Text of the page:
|Bid||0.8901 x 1400|
|Ask||0.9400 x 1800|
|Day's range||0.8810 - 0.9353|
|52-week range||0.8500 - 16.2000|
|Beta (5Y monthly)||1.71|
|PE ratio (TTM)||N/A|
|Earnings date||08 Aug 2020 - 12 Aug 2020|
|Forward dividend & yield||N/A (N/A)|
|1y target est||N/A|
The retail sector in America continues to fall apart.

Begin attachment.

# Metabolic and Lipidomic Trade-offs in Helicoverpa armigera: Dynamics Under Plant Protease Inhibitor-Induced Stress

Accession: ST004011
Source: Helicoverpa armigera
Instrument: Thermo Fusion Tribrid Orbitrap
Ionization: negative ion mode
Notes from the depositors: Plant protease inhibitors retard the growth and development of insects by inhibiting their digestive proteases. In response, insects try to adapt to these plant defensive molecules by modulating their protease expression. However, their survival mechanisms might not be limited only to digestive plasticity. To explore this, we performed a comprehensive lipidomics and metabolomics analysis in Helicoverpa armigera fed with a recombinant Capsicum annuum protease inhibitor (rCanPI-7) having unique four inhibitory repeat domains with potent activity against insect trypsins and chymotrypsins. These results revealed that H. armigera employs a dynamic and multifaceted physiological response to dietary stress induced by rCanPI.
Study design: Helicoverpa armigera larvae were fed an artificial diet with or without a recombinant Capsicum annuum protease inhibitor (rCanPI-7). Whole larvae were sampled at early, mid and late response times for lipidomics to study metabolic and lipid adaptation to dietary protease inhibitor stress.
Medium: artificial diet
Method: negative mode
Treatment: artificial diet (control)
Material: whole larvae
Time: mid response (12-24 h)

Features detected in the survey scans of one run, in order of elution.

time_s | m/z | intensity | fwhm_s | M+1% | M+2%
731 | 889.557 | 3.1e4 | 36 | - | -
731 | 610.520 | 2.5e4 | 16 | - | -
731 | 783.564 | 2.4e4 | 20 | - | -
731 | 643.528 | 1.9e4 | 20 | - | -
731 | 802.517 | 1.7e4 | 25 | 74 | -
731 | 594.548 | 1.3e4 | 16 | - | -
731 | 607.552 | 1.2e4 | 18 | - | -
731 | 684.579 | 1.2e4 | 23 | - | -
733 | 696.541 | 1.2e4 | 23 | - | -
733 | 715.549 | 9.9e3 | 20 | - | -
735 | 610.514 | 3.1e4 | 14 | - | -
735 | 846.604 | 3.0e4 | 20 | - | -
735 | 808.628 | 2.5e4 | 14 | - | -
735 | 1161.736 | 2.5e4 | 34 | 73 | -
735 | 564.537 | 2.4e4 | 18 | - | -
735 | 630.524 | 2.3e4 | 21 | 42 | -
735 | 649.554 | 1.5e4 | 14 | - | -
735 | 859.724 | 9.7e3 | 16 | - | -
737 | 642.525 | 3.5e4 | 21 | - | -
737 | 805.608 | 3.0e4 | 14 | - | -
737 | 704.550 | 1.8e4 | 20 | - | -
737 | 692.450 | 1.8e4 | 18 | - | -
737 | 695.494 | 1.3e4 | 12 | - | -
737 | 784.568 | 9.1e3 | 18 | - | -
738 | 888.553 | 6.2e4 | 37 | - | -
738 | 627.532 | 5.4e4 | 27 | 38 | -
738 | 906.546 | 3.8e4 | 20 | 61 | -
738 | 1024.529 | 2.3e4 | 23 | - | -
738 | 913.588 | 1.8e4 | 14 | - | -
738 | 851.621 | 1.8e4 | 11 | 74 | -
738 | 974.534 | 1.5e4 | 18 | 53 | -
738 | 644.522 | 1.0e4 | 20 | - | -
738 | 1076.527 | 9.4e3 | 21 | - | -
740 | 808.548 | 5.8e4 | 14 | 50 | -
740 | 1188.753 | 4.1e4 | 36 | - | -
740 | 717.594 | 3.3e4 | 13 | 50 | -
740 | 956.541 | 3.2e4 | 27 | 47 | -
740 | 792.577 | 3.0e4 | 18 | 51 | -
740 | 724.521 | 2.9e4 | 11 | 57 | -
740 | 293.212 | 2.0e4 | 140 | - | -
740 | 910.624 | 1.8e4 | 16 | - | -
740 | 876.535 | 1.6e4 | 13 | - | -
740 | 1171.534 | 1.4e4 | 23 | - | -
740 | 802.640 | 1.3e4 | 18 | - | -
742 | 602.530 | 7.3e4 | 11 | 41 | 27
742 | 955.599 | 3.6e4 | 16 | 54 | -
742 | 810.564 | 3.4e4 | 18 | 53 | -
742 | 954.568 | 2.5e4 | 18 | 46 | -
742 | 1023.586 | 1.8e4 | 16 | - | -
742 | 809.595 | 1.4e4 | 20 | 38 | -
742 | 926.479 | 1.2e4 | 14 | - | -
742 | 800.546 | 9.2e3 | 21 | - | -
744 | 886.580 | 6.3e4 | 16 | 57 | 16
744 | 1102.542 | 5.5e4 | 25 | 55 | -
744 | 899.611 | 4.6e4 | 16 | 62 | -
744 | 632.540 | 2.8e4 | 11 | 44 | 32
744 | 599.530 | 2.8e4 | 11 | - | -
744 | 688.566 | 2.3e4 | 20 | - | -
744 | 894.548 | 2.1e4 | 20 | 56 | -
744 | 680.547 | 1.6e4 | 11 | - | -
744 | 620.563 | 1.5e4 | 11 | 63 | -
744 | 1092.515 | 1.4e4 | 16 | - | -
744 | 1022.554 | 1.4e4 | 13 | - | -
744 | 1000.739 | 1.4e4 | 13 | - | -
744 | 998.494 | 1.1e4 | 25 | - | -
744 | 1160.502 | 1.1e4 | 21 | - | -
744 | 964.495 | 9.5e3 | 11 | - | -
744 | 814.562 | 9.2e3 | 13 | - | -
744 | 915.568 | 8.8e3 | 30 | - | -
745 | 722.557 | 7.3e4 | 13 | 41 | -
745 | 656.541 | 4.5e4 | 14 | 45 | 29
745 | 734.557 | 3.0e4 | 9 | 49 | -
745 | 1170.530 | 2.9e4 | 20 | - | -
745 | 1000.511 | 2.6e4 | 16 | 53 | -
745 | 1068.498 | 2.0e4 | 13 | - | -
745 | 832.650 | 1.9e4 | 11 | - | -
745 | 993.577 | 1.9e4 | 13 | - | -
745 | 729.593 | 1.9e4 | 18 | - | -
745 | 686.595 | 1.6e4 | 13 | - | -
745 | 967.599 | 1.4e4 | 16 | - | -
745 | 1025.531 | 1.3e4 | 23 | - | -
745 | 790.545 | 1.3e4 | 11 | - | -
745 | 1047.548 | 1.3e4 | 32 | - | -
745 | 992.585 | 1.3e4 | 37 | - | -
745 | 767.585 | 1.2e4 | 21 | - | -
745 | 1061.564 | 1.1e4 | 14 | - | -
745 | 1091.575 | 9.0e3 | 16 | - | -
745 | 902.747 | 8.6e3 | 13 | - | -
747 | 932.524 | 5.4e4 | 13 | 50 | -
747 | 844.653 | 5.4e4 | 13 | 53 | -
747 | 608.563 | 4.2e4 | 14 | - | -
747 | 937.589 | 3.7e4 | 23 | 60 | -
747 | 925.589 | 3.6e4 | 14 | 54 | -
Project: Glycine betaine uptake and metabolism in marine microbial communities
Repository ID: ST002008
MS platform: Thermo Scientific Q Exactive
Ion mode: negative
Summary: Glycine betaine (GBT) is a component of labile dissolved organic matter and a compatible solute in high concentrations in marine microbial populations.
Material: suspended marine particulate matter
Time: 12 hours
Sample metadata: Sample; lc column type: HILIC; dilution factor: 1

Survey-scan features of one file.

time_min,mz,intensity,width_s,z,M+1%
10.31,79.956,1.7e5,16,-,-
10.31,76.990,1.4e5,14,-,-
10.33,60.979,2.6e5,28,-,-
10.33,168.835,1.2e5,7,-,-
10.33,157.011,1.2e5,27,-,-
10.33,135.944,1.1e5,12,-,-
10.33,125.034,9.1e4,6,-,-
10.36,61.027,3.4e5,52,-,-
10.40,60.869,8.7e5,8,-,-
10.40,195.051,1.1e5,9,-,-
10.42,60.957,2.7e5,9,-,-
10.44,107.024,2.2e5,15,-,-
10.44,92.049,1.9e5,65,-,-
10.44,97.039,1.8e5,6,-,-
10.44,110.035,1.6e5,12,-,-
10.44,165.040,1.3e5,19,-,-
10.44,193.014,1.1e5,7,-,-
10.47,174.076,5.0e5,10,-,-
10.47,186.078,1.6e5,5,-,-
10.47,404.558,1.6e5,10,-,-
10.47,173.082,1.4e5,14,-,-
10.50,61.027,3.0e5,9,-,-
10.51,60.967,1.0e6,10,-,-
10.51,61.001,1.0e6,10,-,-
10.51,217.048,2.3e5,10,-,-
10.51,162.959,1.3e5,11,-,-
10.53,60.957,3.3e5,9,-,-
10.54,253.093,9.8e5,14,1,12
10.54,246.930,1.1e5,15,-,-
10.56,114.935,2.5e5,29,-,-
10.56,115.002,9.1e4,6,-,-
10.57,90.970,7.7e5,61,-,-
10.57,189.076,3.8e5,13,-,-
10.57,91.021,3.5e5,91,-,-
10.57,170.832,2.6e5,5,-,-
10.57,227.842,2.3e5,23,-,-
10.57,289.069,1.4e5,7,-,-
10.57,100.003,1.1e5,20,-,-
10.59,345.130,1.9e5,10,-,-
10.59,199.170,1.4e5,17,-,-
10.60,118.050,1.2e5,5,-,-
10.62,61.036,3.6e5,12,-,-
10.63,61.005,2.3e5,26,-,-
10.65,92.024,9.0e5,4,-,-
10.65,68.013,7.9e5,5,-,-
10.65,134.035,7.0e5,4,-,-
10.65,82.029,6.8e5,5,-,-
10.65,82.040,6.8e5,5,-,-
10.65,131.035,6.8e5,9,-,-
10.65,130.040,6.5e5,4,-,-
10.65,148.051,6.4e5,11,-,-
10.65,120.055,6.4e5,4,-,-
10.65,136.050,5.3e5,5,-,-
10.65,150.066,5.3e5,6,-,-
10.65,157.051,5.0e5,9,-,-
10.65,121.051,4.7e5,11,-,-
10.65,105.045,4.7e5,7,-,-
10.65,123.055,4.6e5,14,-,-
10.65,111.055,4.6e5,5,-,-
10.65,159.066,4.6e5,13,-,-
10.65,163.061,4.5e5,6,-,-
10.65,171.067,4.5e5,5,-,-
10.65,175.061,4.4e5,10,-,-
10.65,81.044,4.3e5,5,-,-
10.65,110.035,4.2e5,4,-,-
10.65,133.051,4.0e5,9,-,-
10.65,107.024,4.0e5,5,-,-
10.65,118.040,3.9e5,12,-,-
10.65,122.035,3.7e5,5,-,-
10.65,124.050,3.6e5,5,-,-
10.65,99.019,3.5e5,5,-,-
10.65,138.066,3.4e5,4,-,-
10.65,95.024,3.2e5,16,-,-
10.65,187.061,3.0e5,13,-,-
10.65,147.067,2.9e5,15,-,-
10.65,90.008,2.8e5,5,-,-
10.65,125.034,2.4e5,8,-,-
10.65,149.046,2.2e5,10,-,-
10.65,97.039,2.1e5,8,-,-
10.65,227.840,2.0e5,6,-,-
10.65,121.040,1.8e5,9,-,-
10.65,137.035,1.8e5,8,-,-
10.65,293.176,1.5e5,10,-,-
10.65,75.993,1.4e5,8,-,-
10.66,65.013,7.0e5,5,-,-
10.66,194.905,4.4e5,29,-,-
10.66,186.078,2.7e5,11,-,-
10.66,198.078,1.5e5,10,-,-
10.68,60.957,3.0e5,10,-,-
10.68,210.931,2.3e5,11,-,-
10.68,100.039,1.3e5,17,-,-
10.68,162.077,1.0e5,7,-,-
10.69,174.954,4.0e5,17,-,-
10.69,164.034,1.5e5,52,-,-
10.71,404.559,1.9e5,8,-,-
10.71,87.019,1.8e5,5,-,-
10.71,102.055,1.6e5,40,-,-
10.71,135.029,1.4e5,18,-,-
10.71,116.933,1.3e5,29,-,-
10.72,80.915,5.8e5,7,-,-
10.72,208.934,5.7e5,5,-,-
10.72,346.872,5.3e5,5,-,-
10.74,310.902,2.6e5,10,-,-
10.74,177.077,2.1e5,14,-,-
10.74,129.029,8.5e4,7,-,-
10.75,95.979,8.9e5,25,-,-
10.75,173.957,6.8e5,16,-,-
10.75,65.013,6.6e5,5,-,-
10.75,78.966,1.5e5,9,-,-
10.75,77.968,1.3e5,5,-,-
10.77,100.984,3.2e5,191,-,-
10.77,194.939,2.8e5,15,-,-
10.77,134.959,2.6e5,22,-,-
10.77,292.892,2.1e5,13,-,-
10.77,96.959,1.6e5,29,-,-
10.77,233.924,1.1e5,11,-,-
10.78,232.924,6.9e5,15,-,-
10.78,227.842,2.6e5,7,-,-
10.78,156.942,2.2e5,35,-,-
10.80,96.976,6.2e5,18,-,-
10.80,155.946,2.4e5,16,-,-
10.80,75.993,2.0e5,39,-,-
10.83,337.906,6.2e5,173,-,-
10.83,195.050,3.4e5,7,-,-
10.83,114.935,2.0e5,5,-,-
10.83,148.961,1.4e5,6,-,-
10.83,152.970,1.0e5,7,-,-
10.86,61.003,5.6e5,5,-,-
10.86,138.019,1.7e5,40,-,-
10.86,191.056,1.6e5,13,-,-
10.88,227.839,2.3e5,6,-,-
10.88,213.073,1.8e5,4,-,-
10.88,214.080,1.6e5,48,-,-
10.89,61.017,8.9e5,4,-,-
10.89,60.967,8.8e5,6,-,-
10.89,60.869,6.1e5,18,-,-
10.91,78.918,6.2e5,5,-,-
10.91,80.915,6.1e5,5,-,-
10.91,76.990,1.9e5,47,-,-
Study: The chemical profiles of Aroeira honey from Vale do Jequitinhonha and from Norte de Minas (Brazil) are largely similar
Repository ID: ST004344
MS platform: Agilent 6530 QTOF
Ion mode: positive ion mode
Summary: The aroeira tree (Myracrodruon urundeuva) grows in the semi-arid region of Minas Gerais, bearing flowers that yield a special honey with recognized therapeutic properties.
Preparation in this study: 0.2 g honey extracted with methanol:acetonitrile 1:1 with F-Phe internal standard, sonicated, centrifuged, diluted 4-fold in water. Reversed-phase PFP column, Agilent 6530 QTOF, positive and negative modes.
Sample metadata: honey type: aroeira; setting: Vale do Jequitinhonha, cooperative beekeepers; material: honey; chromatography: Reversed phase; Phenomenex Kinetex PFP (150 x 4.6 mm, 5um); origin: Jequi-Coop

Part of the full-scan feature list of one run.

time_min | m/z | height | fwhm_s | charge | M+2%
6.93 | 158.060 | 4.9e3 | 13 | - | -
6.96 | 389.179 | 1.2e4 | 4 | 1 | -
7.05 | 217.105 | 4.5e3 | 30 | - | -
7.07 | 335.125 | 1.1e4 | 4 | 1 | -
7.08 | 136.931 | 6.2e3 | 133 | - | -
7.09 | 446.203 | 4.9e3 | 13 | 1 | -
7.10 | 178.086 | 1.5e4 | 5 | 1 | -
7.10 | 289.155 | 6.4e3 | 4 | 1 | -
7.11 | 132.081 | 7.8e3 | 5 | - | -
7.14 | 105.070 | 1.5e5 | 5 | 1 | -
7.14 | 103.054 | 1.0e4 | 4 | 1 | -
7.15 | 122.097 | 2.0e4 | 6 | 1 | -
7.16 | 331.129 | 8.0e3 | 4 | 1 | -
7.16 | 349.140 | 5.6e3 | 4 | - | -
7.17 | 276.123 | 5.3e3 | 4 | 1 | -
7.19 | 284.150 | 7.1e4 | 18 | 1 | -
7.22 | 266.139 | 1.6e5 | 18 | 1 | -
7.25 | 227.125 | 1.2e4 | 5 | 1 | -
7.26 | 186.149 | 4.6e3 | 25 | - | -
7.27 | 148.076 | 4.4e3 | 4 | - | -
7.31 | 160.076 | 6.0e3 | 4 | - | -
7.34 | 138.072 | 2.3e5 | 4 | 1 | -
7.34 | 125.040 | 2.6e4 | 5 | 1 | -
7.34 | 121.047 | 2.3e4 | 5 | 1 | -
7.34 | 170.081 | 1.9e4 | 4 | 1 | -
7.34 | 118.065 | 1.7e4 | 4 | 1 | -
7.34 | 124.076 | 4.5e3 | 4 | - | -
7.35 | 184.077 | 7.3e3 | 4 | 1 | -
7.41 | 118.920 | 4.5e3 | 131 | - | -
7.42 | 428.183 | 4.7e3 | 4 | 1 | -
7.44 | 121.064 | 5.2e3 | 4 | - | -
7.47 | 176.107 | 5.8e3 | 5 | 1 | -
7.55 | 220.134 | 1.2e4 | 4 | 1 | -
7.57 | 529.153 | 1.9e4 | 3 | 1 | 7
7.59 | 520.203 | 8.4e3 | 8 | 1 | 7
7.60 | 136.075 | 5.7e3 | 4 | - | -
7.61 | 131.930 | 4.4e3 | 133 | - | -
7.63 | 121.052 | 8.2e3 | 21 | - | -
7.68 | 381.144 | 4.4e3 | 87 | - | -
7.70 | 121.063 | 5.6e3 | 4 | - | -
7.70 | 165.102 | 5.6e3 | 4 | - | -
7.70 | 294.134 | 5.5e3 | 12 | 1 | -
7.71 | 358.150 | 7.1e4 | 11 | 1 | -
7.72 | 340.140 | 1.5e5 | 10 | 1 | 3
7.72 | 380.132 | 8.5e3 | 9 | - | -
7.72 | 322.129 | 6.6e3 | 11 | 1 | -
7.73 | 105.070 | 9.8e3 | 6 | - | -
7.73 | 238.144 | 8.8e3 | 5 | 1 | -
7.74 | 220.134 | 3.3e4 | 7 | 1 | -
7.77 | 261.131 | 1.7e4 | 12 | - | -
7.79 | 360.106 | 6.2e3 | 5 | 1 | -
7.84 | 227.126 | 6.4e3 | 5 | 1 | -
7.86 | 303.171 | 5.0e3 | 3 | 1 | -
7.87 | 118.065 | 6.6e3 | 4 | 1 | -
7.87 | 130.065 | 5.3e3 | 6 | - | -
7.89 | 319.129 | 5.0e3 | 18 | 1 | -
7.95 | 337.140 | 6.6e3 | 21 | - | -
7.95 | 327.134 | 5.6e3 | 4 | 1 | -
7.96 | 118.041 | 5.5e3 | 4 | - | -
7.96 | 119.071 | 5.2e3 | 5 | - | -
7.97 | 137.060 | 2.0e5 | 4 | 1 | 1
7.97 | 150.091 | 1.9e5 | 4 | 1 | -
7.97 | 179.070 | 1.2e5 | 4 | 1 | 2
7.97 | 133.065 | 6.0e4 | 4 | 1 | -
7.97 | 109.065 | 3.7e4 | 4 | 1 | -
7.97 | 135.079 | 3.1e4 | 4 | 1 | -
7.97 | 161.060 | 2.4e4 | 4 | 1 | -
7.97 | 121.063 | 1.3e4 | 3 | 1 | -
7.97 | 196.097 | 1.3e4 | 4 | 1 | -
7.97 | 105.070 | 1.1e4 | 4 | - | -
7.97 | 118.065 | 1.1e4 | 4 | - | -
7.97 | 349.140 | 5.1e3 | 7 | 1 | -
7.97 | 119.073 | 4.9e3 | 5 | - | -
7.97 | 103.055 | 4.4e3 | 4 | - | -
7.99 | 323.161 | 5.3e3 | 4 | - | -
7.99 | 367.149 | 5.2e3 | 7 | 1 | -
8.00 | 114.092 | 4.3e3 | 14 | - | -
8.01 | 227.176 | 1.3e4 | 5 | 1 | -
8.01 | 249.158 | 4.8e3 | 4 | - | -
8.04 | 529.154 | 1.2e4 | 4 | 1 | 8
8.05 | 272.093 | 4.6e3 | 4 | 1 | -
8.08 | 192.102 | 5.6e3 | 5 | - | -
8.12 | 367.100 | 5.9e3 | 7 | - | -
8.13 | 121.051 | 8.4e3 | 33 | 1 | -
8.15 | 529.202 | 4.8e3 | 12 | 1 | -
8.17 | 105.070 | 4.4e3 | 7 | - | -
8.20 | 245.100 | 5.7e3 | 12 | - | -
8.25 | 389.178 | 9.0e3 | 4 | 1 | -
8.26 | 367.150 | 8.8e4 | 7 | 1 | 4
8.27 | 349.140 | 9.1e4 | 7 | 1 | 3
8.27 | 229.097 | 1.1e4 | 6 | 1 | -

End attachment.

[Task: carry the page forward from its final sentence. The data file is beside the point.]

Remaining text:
(Bloomberg) -- Ascena Retail Group Inc., the owner of mall brands that occupy almost 3,000 stores in the U.S., is preparing to file for bankruptcy and shutter at least 1,200 of those locations, according to people with knowledge of the plan.The company, which owns brands such as Ann Taylor and Lane Bryant, could enter Chapter 11 as soon as this week with a creditor agreement in place that eliminates around $700 million of its $1.1 billion debt load. Lenders including Eaton Vance Corp. would assume control of the company, said the people, who asked not to be identified discussing a private matter.Ascena has experienced years of financial losses amid a boom in online shopping and slowdown in foot traffic at malls. The bankruptcy filing would allow the company to keep some of its brands operating while it shutters or sells others, the people said. Catherines and Justice are among the chains it’s considering to close or sell, they said. The plan is not final and certain details could change.Mahwah, New Jersey-based Ascena didn’t provide a comment. The company is getting advice from restructuring lawyers at Kirkland & Ellis and investment bank Guggenheim Securities. A representative for Guggenheim declined to comment, while spokespeople for Kirkland and Eaton Vance didn’t immediately return messages seeking comment.Alternatives StudiedAscena shut its shops in mid-March as the coronavirus outbreak spread, and began to re-open locations in early May as state authorities lifted restrictions. Customer traffic is much lower than normal at the revived stores, the company said in an update on the impact from Covid-19 on its business.Like other retailers, the company cited a slump in sales tied to the closures. The company’s earnings and cash flow have been “significantly reduced” despite efforts to preserve liquidity, Carrie Teffner, Ascena’s interim executive chair, said in the update.Read More: Ann Taylor Owner Weighing All Options to Keep Business AfloatAscena previously failed to sell two of its chains amid the losses and signs that creditors were losing confidence in its prospects. In September management discussed divesting Catherines and Lane Bryant, which specialize in plus-size women’s apparel, Bloomberg reported.For more articles like this, please visit us at bloomberg.comSubscribe now to stay ahead with the most trusted business news source.©2020 Bloomberg L.P.